vSphere Replication is new for me and I am not sure how it works.
Yes I was specifically talking about array based replication as this is the most commonly used form of replication today. For vSphere replication check the link in the article.
Yes all datastores in your datastore cluster should of course be replicated. This is the only way to form a datastore cluster, always the same availability characteristics.
As stated in the comment above. You have the choice of not moving it and incur downtime because your VMFS volume filled up or experience performance issues because of high latency… or incur the cost of replication. If I were a customer I know what I would pick!
Paul Valentino says
And I think it would be better to create affinity rules for the guests with larger disks (like the 500M example mentioned above) to reduce the cost of replication anyhow. This allows the smaller vmdk’s to be moved instead. Chances are that moving a couple of smaller vmdk’s with decent amount of IO will mitigate any space or performance issue and be a worthwhile trade-off. Also, I don’t mind performing SRM reconfigure as a standard practice, it’s a good habit to be in anyhow.
“2) Yes you can decide not to use SDRS but SDRS has been created to prevent issues from occurring. These issues are either performance related or diskspace related. You can always prefer to have downtime to a VM due to a filled up VMFS volume or slow performance due to high latency. The question is will your customer agree and would they rather take the impact.”
When I look at my larger customers that have the bandwidth to support this sort of thing, they aren’t really appropriately equipped to support thin provisioned disks or overcommitment anyway on replicated volumes. The odds of them running out of performance or capacity are slim when there are multitudes of processes and tools to prevent that from being an issue. Latency hasn’t been an issue in well planned environments for a good chunk of my customers for a while.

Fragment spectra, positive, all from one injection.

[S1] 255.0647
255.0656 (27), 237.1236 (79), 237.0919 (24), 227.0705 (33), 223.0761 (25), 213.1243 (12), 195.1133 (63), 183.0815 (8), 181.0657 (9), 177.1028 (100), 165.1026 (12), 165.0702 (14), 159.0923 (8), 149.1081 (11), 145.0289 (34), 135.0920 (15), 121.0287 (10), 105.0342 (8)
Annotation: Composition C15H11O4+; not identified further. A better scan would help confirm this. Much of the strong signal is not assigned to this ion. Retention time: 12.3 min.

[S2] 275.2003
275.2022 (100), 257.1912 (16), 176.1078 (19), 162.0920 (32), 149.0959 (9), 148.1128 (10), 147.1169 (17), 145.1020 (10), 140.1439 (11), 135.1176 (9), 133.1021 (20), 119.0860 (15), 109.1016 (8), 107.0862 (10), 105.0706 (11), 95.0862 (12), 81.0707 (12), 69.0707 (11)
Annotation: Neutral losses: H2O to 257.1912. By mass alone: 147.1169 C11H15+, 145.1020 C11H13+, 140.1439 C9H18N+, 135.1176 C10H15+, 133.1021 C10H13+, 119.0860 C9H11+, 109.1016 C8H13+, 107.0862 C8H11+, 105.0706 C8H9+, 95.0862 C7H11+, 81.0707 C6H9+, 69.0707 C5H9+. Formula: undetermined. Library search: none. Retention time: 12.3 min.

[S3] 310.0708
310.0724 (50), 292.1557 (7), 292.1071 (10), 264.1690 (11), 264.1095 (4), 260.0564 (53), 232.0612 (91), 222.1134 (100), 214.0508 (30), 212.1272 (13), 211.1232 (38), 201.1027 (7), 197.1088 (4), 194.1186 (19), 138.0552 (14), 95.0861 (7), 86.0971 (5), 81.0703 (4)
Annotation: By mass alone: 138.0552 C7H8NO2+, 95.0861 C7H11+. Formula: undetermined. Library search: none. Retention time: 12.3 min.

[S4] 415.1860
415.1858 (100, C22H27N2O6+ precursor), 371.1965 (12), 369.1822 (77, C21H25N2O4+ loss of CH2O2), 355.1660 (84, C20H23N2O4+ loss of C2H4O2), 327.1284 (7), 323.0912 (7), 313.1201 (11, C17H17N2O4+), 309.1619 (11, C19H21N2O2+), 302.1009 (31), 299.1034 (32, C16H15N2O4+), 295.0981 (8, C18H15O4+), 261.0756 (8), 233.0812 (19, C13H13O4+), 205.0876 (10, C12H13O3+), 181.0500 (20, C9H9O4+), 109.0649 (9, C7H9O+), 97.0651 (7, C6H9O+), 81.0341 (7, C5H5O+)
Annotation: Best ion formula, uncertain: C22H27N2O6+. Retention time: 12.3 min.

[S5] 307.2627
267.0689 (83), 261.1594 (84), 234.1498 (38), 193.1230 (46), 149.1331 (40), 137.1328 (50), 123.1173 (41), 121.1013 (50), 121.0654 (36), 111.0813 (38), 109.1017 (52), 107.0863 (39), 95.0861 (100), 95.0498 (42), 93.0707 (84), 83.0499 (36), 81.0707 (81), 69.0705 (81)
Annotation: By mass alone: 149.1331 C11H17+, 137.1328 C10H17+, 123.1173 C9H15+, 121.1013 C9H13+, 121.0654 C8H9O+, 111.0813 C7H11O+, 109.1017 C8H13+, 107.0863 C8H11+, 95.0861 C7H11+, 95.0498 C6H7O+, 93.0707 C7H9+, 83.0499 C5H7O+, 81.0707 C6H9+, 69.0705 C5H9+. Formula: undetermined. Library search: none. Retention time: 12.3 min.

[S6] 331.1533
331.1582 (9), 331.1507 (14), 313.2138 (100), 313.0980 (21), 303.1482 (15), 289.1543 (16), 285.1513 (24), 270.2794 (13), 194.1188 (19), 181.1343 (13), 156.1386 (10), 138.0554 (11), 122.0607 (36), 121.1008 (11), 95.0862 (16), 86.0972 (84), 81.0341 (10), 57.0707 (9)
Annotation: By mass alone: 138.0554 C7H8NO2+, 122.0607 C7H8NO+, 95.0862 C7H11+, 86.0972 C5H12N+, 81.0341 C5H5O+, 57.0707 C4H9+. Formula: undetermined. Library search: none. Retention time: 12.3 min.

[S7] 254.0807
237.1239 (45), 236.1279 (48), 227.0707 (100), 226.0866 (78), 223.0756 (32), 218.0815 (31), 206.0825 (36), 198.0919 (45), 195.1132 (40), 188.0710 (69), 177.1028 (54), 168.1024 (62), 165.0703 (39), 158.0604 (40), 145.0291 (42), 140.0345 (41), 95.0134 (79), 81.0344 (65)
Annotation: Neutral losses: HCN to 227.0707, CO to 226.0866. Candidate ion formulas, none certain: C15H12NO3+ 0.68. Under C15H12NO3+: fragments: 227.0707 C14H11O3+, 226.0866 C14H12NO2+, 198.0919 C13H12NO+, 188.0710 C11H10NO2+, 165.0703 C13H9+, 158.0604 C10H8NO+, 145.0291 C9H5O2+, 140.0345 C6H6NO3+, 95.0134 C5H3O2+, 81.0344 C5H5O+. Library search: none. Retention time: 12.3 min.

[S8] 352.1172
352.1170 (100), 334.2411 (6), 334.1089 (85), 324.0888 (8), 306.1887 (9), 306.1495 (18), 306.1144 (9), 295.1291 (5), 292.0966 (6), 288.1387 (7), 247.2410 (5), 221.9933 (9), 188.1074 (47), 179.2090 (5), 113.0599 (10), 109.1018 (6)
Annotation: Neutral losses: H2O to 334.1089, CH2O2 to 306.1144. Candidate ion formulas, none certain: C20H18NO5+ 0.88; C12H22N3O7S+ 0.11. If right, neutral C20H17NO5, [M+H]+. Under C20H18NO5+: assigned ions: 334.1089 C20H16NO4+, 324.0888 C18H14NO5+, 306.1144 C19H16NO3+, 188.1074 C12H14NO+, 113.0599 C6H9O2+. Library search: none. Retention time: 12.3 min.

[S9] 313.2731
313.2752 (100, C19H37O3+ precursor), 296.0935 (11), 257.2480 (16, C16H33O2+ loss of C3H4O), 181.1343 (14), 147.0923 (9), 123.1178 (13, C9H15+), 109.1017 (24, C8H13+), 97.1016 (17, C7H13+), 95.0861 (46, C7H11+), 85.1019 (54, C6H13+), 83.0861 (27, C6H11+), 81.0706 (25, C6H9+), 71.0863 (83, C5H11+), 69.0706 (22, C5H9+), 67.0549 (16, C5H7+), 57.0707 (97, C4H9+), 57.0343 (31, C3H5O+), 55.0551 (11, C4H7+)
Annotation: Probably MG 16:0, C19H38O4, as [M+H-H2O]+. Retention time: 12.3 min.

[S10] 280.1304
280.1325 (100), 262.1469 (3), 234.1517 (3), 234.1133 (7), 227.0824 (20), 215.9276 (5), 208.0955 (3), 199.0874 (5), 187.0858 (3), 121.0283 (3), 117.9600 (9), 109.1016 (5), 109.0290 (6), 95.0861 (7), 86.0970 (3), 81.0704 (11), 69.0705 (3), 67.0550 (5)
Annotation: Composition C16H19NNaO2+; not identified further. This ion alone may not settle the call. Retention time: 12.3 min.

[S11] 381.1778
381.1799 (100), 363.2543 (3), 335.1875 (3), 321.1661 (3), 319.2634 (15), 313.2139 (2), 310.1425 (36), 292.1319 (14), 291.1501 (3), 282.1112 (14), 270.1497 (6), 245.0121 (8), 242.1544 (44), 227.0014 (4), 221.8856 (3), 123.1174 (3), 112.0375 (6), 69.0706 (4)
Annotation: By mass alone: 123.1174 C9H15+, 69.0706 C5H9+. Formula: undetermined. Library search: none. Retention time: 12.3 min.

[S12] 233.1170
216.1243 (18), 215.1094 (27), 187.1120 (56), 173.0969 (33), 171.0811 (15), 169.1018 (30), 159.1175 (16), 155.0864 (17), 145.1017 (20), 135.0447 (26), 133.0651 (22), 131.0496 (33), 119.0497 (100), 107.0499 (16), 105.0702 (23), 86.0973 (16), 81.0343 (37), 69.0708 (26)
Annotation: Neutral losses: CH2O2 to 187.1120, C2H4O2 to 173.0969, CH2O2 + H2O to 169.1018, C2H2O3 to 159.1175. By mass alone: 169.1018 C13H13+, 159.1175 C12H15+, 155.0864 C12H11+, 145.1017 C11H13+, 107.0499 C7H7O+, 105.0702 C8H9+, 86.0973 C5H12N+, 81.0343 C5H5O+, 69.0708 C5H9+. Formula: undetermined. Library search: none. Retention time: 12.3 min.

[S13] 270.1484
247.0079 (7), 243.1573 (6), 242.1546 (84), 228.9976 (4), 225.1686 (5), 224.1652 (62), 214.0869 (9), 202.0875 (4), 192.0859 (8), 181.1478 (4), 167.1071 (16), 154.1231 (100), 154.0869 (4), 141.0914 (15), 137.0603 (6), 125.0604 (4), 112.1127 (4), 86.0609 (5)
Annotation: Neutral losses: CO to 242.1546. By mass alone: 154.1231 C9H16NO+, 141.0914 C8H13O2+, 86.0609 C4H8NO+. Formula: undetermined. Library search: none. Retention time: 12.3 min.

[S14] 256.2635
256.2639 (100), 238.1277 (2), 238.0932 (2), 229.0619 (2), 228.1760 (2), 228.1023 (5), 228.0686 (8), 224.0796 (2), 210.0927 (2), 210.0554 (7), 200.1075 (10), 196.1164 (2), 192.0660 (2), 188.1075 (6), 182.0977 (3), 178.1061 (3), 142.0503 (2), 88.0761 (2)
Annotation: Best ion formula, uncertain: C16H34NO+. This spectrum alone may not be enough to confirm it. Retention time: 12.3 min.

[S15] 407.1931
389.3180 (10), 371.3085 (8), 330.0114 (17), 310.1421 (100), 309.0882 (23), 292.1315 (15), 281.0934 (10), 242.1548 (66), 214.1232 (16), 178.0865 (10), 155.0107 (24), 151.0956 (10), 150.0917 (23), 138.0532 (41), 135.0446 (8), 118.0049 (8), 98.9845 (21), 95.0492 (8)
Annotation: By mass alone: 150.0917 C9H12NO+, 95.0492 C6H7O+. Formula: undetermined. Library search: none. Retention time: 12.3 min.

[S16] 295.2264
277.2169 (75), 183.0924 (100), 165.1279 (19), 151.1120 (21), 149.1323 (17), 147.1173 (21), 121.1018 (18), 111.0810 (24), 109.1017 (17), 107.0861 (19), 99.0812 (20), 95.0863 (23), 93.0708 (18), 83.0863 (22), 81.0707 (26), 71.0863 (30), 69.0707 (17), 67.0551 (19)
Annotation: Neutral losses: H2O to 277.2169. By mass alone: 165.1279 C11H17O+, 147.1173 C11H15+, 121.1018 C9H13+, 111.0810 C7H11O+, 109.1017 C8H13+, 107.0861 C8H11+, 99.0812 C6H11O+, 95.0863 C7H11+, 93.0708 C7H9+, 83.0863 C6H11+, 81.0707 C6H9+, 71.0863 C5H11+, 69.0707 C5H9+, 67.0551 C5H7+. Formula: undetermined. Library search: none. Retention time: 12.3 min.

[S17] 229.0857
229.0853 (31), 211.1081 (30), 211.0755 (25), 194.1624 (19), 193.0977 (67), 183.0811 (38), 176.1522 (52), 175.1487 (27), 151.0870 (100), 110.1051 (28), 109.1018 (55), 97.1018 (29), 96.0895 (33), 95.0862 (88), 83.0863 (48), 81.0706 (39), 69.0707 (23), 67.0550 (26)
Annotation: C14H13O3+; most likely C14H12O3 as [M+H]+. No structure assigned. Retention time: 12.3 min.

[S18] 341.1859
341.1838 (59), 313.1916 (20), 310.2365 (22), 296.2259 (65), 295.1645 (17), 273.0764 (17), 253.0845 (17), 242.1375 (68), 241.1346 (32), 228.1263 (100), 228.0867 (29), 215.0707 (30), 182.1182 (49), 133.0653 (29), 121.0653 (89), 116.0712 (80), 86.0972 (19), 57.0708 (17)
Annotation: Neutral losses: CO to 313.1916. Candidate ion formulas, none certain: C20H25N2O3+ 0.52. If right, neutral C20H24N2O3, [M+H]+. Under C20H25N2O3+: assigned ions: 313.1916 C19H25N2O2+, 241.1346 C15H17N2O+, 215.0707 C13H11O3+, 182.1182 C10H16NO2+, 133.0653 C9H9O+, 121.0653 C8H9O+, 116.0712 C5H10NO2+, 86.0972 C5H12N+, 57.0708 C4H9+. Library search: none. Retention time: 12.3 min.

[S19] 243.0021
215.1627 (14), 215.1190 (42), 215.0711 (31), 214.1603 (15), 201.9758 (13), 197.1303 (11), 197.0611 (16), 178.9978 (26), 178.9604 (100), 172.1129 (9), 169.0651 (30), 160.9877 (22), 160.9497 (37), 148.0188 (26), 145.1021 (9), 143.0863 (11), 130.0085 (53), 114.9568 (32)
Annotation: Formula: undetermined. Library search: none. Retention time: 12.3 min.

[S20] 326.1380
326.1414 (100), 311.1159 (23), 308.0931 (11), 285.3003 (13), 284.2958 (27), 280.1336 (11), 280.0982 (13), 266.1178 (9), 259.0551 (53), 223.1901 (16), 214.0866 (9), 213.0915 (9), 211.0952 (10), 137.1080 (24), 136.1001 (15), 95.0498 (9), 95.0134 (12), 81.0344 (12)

Smaller customers (which have an easier time of it with less silos or outsourced IT) might not have enough bandwidth to handle suddenly dumping 500GB of data on the wire. In some cases this could impact other applications and as mentioned will mean the VM isn’t protected until it can re-sync.
Dodging downtime doesn’t really help me if I throw my replication schedule off to such a point where I’m shipping tapes with my snapmirrors off to my DR site to re-initialize.
As a customer I’d take the pragmatic approach of ensuring my DR plan is always supportable and meets the expectations of the business. You never know when some event could happen (man-made or natural) to force you to enact your plan.
I’d say if I were to apply the 80/20 rule; 80% of our customers would be better off not using SDRS on replicated volumes where 20% will be able to make the best of it. This could be due to infrastructure issues, operational readiness issues, or just a lack of tangible benefit.
Storage DRS is a great thing but if you’re depending on it to avoid running out of capacity or to fight performance problems then you need to re-think your overall datacenter design.
Duncan Epping says
I fully agree with you but keep in mind that Storage performance problems are more common than anything. I have done countless of analyses on environment where performance was below expectations and 99% of the times it was caused by storage. Regardless of the type of array at some point your disks backing your datastore will need to be able to digest the load, not enough spindles or a heavy raid-penalty will cause issues at some point.
Yes I fully agree that it is best to avoid these problems completely. Design and implement accordingly and you should never have these problems to begin with. But than again, designing and implementing based on historical averages and peak values are in no way a guarantee.
Jason Boche says
I caught that in your session Monday morning & sent you a tweet about it. Thank you for the follow up clarification.
I still don’t see why SRM wouldn’t support Storage DRS for Initial Placement. As you mention, that is one of the cool features that people often overlook, and I can definitely see value there.
Collin C. MacMillan says
How does that play-out when using vSphere Replication instead of storage-based replication?
Not supported for now.
Cantique Ma says
If we align the datastore cluster (in SDRS) with the datastore group (in SRM), will this work or supported?
No it is not supported
Miguel Rodriguez says
Thanks for the clarification!
Hi, if we using vSphere Replication in SRM, it’s recommended and best practice to use physical server as SRM server instead of VM?